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Pandemonium for Putin

There were a lot of banners at Friday's Kremlin press conference, and they had a lot going on.

Kremlin Press Service

Vladimir Putin shared some of his precious time with more than 1,400 journalists today. For four wonderful hours, the president responded to questions about all matters under the sun, as members of the audience elbowed for his attention.

This year, as in years past, many people brought homemade signs, hoping a vivid or well worded banner might win them the chance to open their mouths. Others brought signs intending simply to express their love for Putin, and at least one guest brought a whole binder of slogans to troll the president.

We don’t know all the reasons for all the banners in the audience today, but the winner of this unspoken contest was undeniably the woman who brought a poster showing Putin as Superman. And she even picked the Christopher Reeves version, not Zack Snyder’s depressive, brooding reboot.

										 					Kremlin Press Service
Kremlin Press Service

Putin the Kryptonian wasn’t journalists’ only love note to the president, however. One man came armed with a slogan just as cosmic: “Putin is outer space.”

Donald Trump came up several times during the press conference, and — though Vladimir Putin had only kind things to say about the U.S. president-elect — his biggest fan in the audience was far-right activist Maria Katasonova, who campaigned harder for Trump this fall than she did for herself, while running for a seat in the Russian parliament. (It should come as no surprise that she lost that race badly.)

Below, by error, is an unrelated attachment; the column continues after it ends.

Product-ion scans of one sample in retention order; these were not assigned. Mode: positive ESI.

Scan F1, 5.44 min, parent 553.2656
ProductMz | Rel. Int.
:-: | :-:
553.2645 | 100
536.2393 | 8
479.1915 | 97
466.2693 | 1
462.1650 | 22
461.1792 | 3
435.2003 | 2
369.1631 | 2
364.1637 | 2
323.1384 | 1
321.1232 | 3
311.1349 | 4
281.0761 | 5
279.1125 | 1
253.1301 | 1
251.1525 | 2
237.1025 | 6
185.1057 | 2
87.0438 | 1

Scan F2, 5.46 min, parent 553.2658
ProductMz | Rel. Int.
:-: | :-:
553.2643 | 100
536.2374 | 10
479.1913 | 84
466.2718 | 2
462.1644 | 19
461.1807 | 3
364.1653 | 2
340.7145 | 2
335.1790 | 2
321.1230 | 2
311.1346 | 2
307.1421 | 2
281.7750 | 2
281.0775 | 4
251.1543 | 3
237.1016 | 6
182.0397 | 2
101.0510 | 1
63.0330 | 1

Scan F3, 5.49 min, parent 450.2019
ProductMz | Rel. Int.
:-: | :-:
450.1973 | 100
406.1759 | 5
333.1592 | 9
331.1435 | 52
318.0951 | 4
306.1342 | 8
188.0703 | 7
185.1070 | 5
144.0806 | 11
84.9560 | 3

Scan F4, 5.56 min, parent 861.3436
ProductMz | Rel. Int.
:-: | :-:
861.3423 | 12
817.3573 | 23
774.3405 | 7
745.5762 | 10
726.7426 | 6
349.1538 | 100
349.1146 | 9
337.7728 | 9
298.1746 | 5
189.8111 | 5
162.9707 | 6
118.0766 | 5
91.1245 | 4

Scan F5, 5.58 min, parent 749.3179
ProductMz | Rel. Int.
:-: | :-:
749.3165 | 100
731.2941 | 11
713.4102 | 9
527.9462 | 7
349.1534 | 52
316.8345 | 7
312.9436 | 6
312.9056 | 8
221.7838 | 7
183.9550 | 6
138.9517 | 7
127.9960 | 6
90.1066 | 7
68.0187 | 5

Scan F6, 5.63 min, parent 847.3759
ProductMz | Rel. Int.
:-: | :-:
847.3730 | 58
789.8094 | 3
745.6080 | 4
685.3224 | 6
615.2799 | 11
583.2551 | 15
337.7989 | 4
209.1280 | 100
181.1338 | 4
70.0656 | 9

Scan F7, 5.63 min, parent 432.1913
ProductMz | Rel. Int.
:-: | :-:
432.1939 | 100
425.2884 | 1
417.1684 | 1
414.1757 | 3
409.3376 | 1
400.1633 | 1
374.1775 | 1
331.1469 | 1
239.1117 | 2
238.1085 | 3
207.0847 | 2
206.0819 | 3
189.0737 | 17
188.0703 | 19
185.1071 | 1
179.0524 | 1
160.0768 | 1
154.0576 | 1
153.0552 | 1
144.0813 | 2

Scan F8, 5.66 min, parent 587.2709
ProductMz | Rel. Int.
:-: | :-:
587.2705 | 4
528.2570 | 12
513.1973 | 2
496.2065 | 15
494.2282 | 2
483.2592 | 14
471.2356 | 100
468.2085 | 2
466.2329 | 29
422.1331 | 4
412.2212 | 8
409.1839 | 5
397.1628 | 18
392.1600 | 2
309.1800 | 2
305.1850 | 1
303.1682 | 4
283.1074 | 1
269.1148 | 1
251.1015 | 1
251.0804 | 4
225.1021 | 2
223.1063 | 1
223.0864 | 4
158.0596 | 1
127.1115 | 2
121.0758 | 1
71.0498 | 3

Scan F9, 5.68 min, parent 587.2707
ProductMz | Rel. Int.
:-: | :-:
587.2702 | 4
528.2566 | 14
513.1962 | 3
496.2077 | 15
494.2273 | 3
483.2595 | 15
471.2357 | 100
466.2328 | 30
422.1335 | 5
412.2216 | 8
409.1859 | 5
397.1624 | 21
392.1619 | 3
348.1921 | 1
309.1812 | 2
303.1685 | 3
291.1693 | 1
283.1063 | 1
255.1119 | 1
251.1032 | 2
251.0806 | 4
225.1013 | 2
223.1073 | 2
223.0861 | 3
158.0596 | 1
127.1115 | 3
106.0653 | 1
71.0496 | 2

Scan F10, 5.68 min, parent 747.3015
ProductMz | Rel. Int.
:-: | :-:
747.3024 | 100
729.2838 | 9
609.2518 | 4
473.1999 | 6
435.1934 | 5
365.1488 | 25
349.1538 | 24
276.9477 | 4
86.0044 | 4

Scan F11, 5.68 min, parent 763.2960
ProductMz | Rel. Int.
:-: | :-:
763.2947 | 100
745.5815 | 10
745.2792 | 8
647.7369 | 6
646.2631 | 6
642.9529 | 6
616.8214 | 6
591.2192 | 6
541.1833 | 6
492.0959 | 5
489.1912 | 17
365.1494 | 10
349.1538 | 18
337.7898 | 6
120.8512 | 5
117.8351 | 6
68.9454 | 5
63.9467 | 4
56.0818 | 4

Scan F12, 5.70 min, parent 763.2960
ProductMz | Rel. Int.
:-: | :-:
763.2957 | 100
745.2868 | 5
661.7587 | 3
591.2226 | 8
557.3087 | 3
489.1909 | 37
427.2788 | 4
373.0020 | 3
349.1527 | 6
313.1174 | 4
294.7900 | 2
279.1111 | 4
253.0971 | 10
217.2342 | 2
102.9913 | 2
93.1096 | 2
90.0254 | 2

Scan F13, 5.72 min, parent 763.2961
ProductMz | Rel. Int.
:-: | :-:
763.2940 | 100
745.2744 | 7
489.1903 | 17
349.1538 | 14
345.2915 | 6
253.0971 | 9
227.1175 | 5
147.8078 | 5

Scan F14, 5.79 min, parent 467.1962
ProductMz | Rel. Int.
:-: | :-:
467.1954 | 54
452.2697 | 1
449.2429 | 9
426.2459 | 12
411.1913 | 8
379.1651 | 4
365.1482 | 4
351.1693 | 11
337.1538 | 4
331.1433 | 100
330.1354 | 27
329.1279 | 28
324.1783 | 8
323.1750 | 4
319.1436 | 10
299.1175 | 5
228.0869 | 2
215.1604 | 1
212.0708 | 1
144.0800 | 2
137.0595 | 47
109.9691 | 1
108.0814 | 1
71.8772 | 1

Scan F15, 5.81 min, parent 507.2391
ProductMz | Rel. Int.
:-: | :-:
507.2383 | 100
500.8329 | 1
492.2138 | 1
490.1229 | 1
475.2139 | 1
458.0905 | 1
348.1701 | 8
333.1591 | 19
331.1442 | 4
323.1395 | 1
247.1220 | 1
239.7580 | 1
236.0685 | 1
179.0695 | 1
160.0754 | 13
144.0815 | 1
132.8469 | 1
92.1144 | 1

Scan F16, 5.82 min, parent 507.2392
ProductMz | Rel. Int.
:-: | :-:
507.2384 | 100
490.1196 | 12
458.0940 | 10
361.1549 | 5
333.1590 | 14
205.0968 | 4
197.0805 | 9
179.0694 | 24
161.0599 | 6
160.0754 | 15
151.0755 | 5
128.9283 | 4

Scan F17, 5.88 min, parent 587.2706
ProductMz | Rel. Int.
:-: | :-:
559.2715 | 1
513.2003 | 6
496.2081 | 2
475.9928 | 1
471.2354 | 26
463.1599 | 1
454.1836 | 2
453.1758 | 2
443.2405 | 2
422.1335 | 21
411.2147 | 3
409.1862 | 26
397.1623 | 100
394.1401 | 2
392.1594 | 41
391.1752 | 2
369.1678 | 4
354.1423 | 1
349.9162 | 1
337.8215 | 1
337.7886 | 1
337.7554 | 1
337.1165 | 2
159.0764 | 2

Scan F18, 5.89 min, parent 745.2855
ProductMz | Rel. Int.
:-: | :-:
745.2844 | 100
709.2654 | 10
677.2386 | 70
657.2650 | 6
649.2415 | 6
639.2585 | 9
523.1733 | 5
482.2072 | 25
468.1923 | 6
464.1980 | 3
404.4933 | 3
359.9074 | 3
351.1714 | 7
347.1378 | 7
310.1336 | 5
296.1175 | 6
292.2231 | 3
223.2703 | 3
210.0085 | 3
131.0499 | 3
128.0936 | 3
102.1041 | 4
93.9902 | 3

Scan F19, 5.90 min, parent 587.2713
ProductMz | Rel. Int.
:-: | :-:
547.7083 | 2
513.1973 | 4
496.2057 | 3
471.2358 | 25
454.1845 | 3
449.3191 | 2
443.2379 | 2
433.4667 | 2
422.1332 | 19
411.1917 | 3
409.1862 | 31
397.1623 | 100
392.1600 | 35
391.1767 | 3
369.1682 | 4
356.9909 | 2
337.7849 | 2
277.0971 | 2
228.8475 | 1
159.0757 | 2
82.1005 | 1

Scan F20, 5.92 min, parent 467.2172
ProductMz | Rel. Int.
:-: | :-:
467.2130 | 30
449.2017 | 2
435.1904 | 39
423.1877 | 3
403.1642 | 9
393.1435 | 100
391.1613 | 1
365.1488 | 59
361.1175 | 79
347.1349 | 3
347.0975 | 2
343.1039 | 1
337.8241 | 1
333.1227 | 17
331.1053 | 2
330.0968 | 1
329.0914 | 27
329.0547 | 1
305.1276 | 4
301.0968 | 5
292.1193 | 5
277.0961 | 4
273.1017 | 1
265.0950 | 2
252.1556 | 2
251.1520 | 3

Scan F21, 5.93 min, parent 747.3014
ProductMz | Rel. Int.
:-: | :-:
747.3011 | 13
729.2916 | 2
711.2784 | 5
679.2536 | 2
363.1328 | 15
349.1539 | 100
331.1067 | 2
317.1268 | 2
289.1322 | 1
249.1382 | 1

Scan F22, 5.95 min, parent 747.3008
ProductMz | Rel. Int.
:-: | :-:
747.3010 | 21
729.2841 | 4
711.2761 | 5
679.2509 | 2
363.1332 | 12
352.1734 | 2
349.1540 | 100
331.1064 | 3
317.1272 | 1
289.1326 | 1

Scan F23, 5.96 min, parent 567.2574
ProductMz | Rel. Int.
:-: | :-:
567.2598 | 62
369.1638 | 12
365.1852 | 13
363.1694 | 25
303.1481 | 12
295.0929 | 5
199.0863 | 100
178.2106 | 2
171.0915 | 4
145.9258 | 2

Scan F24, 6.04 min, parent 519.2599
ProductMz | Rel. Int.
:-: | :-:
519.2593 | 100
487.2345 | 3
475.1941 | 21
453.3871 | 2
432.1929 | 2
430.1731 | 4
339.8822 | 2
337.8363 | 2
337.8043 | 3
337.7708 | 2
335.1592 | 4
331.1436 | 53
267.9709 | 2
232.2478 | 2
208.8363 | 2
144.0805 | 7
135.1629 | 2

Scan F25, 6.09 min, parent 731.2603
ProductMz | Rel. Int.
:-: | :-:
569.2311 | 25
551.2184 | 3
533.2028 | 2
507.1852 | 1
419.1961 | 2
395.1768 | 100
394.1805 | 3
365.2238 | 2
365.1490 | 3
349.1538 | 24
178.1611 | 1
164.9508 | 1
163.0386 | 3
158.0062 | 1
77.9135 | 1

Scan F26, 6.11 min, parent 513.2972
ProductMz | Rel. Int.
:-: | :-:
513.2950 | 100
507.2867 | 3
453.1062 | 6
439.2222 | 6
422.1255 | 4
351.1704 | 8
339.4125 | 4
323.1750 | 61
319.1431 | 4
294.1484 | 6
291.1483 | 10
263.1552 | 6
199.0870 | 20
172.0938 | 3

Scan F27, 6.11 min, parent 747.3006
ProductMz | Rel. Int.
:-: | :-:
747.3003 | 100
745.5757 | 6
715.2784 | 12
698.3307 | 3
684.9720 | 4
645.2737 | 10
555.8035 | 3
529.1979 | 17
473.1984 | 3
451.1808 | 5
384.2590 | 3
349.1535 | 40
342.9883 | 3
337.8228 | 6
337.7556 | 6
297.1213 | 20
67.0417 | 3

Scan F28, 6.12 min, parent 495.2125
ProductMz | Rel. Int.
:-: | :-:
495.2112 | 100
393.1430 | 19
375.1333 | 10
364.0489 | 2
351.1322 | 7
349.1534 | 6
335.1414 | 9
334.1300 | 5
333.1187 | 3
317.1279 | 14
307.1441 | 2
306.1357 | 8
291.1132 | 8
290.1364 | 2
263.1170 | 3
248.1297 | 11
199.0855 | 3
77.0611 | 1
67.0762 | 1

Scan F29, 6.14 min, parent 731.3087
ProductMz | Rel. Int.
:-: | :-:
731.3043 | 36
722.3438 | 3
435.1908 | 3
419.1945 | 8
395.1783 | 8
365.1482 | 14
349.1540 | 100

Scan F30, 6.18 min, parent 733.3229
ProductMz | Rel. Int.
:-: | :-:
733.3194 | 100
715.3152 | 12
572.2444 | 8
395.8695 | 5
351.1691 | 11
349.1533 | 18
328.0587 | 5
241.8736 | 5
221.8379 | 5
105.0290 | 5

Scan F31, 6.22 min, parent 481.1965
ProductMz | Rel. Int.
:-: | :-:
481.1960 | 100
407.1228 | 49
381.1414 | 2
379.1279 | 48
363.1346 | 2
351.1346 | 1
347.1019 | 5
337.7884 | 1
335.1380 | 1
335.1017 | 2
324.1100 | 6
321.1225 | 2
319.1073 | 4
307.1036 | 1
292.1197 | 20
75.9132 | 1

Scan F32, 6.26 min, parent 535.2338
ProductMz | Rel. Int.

Katasonova came to the conference with a portrait she unveiled earlier this year depicting Putin, Trump, and French nationalist Marine Le Pen, all looking very stoic and severe.

It wasn’t all gooey love for Putin, however, and at least one person in the audience came equipped with a rather long poll and a whole arsenal of signs printed with tough questions about Russia’s Federal Penitentiary Service.

Political activist Maria Baronova, who was defeated in the same Duma race as Katasonova, catalogued the prison-related signs, photographing at least four of them. It’s still unclear who was holding the signs, which asked: “Will inmates be fed worse?” “Does the Federal Penitentiary Service not have enough money for light bulbs?” “The Federal Penitentiary Service is the government’s six biggest expense.” “The recidivism rate is 50 percent in Russia and 25 percent in Belarus.” 

“While there's a question going on about the Rosneft deal, I'm still watching this whole story with the guy holding up signs about the prisons.”

Another of these signs even found its way into the live video feed on Russia Today, where a journalist was pictured beside the words “Russia’s Federal Penitentiary Service has the second highest mortality of any place in Europe.”

					Vladimir Putin's annual press conference on Dec. 23, 2016.					 					Russia Today / YouTube
Vladimir Putin's annual press conference on Dec. 23, 2016. Russia Today / YouTube

The award for boldest banner unquestionably goes to Roman Dryakin, a journalist from Saratov, who brought a sign printed in ominous red and black ink, reading, “Ask me about dictatorship,” featuring a picture of Vladimir Putin.

Dryakin later said the Kremlin’s security guards initially stopped him from entering the main hall, summoning a representative from the president’s press team, who examined the poster and then reportedly said, “Some subtle work here,” before allowing him to take his seat.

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